Those who guard these memorials are always stolid yet hyper alert. I don’t know how they do it, standing for hours, heedless of the weather and all the annoying tourists around them. Perhaps the steadfastness stems from the knowledge that they serve an intangible yet crucial purpose that transcends the daily bustle. Perhaps it just stems from gratitude.

Are European Cars Cheaper in Europe?

Intuitively, I’d have thought the answer would be yes. If they are made in Europe, wouldn’t just the transport costs etc. render them more expensive elsewhere, such as in Canada? Obviously, that’s far too simplistic a rationale!

I had a couple of minutes to kill the other day at the Volkswagen dealer after bringing in our vehicle for yet another Adblue adventure (a phantom non-problem that cost €1,500 to “fix”), so I did a little window shopping and checked out the latest model Touareg.

Source: Left Lane 2014 VW Touareg

 Source: Left Lane
                        2014 VW Touareg

The 2014 Touareg Highline with the luxury pack all in, costs €98,351 (including taxes). They don’t sell many Touaregs in this dealership in The Hague – sometimes you don’t even see it in the showroom. With diesel costing around €1.45 per litre and petrol €1.65 per litre (the highest on the continent), it makes more sense to zip around in practical hatchbacks with better fuel economy. I have yet to conduct an empirical study, but hatchbacks/station wagons form about 80% of cars on the road in The Hague. (SUVs are much less common, except at my fitness centre where Range Rovers gobble up all the parking spaces). In general, Holland is a province where tall, tall, tall people like to cram themselves into small, small, small cars.

Anyway, I decided to build my own Touareg from the Canadian website. Turns out, pretty much the same model with similar specs costs CAD$79,108 (taxes included). At today’s exchange rate, this would mean the Canadian model costs €54,977. That’s 44% cheaper than in the Netherlands! Even given some margin of error in comparison, it’s still a hefty gap.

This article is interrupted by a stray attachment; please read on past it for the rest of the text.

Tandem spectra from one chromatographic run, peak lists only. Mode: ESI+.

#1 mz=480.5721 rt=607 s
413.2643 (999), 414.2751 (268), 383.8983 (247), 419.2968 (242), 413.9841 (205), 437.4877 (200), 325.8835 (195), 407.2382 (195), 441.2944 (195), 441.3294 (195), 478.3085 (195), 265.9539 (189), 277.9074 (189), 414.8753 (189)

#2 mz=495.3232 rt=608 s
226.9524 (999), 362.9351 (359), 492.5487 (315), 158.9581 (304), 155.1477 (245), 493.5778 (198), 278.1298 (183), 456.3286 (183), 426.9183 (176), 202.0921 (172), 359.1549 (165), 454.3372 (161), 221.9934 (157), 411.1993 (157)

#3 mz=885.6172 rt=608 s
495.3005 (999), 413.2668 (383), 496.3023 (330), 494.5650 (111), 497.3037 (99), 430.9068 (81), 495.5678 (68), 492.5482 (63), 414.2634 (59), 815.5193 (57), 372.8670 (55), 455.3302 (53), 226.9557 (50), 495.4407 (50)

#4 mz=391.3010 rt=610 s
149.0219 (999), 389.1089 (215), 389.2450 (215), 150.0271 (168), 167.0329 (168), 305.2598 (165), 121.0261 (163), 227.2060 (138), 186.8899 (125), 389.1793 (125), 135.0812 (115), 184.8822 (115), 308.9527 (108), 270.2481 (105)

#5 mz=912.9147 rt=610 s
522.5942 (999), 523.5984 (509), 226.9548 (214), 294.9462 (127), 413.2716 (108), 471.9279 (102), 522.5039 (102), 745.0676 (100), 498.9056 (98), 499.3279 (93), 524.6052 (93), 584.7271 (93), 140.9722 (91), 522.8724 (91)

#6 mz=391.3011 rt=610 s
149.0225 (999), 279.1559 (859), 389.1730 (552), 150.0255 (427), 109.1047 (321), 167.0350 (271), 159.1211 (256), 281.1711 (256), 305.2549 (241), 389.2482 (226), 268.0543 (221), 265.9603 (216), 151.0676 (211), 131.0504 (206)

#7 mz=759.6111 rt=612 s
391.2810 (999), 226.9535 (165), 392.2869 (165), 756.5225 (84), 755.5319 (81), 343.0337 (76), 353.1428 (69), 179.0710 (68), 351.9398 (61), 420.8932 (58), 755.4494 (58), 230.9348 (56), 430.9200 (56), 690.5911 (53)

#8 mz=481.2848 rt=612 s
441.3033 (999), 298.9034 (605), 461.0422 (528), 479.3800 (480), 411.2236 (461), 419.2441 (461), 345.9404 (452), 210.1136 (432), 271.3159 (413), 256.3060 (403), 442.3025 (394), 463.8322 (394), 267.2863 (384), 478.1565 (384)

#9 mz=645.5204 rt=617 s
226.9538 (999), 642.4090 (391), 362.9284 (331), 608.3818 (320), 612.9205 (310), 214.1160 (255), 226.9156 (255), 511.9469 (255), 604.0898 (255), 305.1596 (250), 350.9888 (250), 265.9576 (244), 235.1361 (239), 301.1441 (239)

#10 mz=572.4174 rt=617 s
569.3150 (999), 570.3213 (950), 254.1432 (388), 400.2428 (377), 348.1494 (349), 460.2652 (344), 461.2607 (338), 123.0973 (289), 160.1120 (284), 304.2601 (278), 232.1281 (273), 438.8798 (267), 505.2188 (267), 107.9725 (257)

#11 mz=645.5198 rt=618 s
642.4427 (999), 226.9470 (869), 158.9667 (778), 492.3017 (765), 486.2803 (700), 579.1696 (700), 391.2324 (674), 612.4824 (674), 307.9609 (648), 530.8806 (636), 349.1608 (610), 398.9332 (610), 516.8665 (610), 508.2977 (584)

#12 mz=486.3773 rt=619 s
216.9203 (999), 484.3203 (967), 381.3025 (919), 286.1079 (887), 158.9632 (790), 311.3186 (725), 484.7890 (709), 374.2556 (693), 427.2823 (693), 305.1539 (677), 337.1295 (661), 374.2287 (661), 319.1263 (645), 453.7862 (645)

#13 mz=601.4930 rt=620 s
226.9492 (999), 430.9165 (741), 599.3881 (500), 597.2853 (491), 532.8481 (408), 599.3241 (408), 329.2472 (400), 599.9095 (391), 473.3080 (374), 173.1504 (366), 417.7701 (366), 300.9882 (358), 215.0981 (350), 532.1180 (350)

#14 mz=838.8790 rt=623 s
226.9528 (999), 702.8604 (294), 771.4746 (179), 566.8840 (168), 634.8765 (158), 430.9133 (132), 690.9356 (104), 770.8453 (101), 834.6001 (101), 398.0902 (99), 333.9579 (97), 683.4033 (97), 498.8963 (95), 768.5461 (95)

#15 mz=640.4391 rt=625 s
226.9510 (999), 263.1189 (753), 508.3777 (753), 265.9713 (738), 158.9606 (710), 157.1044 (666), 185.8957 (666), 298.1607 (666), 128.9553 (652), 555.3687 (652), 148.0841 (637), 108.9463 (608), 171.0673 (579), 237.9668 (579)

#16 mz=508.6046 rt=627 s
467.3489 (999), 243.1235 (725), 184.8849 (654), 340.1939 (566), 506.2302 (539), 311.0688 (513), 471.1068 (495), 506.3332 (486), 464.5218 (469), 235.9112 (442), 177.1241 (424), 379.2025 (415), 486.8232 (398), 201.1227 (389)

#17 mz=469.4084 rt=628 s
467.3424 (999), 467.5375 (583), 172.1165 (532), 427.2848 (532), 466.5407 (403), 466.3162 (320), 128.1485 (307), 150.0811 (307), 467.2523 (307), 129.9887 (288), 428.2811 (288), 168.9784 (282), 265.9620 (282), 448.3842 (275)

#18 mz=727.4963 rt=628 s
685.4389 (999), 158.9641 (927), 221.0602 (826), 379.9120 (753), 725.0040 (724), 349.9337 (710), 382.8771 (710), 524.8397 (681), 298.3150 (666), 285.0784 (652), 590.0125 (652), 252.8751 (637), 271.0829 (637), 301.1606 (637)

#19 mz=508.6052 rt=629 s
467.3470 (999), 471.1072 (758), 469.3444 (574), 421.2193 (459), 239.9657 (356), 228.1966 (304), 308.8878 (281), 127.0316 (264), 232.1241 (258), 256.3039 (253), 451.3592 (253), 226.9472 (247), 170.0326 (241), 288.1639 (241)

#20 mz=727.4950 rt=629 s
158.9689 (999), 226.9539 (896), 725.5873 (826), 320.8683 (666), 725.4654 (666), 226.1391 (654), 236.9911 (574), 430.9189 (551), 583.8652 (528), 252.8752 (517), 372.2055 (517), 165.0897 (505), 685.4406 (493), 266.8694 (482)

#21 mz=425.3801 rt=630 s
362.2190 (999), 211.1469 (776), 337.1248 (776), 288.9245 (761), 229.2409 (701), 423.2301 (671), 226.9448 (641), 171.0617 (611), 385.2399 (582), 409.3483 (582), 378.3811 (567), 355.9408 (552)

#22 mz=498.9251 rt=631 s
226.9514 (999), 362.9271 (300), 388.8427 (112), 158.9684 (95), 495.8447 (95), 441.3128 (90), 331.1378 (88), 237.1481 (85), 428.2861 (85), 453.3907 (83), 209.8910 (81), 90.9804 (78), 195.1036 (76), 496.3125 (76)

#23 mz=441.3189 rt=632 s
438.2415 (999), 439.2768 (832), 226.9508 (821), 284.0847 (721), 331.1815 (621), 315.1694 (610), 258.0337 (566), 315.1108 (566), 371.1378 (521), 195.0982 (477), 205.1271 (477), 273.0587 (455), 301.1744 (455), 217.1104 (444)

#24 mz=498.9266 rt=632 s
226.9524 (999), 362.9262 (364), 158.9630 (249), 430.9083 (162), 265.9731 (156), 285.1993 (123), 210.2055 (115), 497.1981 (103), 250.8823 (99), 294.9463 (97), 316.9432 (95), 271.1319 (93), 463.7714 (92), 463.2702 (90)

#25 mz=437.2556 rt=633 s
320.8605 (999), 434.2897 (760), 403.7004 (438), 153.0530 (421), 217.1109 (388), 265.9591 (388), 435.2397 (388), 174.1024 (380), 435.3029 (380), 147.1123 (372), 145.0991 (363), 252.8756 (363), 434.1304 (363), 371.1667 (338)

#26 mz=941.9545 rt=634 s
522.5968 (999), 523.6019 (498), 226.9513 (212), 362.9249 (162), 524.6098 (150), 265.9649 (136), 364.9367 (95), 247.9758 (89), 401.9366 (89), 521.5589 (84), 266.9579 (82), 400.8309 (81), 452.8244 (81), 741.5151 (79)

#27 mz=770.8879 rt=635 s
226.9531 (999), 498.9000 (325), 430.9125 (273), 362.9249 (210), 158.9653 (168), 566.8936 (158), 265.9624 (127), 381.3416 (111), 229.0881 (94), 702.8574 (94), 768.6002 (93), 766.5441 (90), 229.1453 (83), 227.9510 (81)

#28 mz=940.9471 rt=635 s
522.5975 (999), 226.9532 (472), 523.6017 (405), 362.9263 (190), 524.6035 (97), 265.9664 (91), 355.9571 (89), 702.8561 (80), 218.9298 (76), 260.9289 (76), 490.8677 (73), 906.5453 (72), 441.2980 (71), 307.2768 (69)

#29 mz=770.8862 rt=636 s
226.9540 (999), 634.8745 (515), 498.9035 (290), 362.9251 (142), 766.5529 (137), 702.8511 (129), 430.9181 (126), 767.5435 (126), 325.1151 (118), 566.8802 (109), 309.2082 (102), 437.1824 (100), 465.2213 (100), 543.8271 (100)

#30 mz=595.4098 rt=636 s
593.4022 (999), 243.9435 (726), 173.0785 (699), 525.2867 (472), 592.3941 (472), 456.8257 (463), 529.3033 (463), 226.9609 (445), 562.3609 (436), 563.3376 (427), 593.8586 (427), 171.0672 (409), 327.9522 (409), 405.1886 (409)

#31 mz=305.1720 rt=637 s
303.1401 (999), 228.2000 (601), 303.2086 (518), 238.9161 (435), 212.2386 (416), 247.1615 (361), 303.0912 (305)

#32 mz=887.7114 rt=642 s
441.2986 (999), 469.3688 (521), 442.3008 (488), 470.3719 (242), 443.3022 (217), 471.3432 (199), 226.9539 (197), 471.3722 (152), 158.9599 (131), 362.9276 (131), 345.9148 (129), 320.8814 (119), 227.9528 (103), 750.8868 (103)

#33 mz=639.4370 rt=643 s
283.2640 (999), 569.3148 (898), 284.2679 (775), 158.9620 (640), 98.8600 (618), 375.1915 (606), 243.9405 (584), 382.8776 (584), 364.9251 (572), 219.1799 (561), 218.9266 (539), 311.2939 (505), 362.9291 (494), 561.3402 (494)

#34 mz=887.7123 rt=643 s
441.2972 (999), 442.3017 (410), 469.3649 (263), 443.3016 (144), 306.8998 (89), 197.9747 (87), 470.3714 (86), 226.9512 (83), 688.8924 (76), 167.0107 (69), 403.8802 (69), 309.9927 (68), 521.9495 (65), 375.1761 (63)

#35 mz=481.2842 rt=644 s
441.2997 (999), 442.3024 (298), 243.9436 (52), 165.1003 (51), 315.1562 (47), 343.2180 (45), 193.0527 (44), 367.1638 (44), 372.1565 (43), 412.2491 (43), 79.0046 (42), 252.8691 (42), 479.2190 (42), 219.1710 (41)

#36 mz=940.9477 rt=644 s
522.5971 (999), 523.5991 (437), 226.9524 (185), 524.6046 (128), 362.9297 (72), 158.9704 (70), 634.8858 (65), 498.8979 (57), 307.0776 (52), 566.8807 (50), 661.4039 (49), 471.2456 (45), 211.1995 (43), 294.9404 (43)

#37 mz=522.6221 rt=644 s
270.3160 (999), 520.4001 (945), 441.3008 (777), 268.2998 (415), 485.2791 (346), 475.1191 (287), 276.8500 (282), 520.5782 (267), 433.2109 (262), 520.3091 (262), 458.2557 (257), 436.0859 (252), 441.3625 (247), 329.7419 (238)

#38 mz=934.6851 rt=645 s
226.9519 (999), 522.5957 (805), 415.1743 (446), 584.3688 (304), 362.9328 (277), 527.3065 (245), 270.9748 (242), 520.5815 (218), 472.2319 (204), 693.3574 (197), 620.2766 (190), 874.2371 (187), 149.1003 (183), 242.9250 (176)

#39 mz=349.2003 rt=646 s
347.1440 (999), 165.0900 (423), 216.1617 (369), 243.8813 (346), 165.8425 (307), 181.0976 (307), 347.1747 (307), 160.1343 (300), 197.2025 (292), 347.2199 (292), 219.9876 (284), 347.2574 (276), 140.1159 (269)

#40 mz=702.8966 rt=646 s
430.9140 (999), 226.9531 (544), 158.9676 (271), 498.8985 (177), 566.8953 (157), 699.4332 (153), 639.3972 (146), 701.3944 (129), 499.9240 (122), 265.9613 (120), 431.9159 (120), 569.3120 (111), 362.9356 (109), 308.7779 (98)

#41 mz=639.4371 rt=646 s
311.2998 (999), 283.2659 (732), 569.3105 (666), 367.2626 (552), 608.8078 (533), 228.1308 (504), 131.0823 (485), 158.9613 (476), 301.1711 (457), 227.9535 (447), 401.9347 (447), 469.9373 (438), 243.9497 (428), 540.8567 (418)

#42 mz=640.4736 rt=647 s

Some general thoughts: VAT is 21% here (not to mention a new vehicle purchase tax called “BPM”) while it hovers around 13% in Canada (it ranges); Cars keep their resale value a lot longer here than in Canada; and, I haven’t really done much analysis with other cars that may have juicier rebates in Europe.

Saying I Do …


A waste of paper

… Want My Receipt.

One strange thing that happens on a regular basis in many grocery stores across NL is that checkout cashiers will ask you “Do you want your receipt?” Or something like “Wilt u het bonnetje”? In the early days, I was confused and a little flummoxed by the question, so my answers tended to range from a hesitant “no” (trying to fit into my new community) to a more aggressive “of course” while raising an eyebrow to telepathically communicate the unsaid “why on earth would you even ask”?

When I hear this question, I hear:

(1) Do you want to effectively waive your statutory rights in this purchase and sale agreement?

(2) Do you want to be unable to return any dodgy nectarines you may have bought today?

(3) Do you want to be unable to check the accuracy of your transactions today?


Not a waste of paper

The rationale behind this question is apparently to reduce paper consumption. A noble cause, one that I too would champion, but for the inherent discrepancy in overall behaviour of the firms claiming to promote it. (See reams of promo pamphlets and cardboard farm animals filling up bins across the city.)